The first clay lamps ever devised and produced in numbers appeared in the Near East in the late third millennium (Amiran 1969, pp. 189–90, pl. 59, pp. 291–93, pl. 100). They were handmade and had the shape of a square shallow bowl with four pinched corners, making four wick-rests (Rosenthal and Sivan 1978, p. 76, no. 311). A second form, now wheelmade and soon prevailing, took the shape of a saucer with one pinched corner forming a single wick-rest or spout (Rosenthal and Sivan 1978, p. 76, nos. 312–21). This shape—see cats. 1 and 2—lasted for about two thousand years with little change. Then a second pinched spout (sometimes more) was added (Oziol 1977, nos. 33–37, pl. 3). In a later stage of evolution the lamp changed from a saucer to more of a plain bowl with a flat and slightly raised base and two sides folded together, meeting on top to form a single wick-hole (Rosenthal and Sivan 1978, p. 79, nos. 329–30).
In the Punic area, not long before the fall of Carthage (146 B.C.), this last shape was further modified: Three sides of the bowl were pinched together to form two tubular nozzles, or wick-holes, at the front and a broad opening at the rear (Rosenthal and Sivan 1978, p. 67, nos. 274–75). Finally, the lamp was equipped with a raised circular base, making a small foot, and it became a closed vessel with three evenly spaced equal-sized openings for the wick-holes; for this shape, see cats. 3 and 4, which are similar to Rosenthal and Sivan 1978, p. 67, nos. 276–77. By the end of the second century B.C. the long life of the saucer type came to an end.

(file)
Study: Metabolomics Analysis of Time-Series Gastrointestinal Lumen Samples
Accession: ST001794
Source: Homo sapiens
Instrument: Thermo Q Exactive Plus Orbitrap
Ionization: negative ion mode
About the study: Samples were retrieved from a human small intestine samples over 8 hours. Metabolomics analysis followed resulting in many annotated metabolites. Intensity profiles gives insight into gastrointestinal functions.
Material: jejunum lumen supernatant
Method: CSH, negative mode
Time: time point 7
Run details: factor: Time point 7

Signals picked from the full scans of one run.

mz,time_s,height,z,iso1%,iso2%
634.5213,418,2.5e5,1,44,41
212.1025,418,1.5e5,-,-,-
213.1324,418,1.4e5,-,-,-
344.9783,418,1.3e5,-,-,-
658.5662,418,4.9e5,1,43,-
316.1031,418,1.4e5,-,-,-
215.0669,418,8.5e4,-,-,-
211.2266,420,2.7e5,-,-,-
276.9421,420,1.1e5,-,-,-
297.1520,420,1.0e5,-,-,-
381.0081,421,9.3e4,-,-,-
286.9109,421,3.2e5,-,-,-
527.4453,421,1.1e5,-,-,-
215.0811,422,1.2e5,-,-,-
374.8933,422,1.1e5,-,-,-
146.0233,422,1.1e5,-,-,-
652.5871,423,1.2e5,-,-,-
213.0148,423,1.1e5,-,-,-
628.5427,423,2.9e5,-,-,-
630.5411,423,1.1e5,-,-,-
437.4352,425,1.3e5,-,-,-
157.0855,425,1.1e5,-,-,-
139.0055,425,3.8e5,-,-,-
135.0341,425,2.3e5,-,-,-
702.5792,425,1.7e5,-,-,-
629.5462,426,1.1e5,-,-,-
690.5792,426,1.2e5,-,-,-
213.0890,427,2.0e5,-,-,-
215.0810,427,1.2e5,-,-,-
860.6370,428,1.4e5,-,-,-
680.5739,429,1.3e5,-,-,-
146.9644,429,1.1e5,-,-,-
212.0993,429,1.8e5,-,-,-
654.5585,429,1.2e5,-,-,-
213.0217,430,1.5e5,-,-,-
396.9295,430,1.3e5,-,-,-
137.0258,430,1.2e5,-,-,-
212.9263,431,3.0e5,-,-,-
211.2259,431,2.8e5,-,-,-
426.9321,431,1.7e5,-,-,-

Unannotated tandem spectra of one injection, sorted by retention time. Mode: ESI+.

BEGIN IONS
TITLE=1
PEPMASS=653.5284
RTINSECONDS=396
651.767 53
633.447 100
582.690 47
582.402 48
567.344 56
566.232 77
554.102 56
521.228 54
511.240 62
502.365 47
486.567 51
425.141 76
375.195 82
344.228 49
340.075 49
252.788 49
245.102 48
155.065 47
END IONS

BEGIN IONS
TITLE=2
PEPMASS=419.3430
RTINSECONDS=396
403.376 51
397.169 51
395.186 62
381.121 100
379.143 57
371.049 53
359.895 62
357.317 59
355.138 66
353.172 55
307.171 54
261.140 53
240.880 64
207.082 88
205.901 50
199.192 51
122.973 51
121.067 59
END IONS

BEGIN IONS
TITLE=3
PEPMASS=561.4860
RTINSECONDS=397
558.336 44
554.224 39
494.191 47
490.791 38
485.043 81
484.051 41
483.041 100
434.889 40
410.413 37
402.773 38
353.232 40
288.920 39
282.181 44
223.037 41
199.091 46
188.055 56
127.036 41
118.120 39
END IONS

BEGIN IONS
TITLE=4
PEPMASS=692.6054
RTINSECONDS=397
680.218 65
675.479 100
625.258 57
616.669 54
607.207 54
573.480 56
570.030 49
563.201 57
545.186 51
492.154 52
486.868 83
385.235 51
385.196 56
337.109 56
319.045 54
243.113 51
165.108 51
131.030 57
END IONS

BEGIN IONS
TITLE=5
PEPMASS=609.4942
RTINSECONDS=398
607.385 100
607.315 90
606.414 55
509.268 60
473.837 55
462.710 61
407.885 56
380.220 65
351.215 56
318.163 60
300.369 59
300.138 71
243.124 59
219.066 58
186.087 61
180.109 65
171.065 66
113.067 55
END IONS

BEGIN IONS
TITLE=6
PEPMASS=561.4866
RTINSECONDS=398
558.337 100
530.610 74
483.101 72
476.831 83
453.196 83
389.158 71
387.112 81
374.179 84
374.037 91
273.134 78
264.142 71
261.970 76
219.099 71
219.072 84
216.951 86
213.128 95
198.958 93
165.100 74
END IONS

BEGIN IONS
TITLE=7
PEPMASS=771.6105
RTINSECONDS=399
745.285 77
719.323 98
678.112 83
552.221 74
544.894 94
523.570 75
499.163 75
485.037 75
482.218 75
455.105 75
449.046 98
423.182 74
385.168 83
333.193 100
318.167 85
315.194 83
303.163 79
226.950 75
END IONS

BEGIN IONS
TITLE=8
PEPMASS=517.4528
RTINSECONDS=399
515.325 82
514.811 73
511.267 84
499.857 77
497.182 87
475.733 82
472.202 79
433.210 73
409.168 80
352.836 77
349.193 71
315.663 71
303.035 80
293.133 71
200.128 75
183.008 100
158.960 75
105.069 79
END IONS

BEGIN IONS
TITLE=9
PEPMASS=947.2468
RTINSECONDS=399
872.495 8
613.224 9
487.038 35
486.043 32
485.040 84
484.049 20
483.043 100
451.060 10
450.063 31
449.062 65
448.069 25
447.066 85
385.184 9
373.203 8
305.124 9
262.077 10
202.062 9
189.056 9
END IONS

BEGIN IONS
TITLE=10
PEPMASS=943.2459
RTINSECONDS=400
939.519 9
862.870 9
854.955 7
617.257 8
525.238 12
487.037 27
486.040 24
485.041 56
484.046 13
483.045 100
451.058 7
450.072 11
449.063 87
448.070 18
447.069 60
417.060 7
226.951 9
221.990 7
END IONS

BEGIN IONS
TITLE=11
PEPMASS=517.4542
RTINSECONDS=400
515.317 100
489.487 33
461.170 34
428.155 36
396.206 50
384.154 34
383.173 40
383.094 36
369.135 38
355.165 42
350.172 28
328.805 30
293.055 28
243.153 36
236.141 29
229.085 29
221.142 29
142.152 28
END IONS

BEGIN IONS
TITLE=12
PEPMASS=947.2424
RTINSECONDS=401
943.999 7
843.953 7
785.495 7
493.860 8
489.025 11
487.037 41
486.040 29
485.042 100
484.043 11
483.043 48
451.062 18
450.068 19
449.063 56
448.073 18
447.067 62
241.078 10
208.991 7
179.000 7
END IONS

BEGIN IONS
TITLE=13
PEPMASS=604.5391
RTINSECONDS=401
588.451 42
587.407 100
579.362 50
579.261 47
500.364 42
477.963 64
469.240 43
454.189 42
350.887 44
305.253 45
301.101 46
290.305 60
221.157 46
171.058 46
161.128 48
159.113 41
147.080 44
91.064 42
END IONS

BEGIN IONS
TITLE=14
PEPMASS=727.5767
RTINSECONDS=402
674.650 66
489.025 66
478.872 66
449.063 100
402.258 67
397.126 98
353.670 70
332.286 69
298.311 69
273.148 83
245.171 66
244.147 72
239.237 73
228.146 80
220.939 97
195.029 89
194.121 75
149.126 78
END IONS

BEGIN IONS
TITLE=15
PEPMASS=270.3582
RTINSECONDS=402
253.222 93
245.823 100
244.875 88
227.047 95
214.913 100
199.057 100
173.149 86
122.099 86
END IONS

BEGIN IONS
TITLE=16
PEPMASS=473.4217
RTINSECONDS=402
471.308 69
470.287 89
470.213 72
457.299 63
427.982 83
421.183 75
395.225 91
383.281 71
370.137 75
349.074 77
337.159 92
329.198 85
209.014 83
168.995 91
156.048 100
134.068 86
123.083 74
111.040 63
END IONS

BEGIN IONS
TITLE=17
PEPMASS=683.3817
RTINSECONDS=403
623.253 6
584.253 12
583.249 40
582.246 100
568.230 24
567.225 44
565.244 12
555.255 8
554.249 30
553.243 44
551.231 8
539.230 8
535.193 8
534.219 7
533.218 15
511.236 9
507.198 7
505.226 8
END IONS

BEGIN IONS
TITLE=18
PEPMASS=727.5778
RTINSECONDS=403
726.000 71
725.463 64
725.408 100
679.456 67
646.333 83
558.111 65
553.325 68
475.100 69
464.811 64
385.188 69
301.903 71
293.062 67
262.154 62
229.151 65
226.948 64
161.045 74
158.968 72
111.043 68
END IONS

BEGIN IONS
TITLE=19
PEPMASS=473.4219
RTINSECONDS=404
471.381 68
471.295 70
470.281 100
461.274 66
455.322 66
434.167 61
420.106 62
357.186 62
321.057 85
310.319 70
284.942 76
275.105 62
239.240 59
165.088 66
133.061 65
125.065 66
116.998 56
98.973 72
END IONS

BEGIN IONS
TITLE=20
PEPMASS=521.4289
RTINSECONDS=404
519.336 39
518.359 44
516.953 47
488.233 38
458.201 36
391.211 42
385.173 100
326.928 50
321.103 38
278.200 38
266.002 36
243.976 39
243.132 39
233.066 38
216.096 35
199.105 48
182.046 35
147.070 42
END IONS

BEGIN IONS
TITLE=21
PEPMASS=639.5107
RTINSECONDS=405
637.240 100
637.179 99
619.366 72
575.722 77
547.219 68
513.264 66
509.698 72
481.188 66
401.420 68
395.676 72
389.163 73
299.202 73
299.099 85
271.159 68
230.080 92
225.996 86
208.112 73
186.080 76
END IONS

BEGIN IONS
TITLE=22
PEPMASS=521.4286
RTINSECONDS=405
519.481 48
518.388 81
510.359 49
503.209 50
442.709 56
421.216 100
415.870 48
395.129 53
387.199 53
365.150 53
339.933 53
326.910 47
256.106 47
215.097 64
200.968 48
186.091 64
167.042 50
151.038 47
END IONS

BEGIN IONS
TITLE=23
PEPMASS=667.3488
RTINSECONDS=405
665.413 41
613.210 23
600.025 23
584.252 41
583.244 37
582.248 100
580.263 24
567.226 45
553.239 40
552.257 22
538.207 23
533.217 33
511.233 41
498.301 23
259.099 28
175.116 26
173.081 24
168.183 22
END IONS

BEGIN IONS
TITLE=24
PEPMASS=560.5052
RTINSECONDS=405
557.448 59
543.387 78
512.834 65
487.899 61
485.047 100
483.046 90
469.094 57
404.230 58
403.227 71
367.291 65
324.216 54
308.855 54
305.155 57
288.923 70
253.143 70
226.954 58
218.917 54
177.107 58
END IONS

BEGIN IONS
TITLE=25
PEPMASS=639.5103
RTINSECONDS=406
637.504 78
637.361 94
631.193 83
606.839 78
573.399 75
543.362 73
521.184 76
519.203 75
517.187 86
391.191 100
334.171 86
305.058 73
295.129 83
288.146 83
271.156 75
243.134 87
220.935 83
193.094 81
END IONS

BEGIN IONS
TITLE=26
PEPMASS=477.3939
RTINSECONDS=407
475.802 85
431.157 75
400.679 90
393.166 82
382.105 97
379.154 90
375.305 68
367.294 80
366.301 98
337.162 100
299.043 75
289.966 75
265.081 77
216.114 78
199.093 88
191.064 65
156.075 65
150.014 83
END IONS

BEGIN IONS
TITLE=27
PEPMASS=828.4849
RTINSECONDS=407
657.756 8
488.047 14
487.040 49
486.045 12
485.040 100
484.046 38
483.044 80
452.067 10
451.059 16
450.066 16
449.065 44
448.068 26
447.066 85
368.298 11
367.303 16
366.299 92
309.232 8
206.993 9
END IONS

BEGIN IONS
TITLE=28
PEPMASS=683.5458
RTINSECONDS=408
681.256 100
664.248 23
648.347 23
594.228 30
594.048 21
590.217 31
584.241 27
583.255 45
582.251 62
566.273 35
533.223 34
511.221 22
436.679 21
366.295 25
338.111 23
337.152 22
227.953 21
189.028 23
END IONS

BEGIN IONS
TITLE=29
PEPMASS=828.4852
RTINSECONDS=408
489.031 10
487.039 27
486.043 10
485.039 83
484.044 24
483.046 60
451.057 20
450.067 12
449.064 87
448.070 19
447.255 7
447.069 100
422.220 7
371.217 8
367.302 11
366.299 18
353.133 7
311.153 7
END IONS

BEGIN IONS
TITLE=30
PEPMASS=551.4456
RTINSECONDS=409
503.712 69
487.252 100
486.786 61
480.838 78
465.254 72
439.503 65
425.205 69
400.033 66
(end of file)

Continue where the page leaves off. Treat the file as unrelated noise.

For more readings, see Amiran 1969; Bailey BM I, pp. 205–10; Oziol 1977, pp. 17–19; Rosenthal and Sivan 1978, pp. 75–79; Hayes 1980, p. 4, pls. 1, 3; Kassab Tezgör and Sezer 1995; and Sussman 2007. For Punic types specifically, see Cintas 1950; Deneauve 1969, pp. 23–39; and Bussière 1989.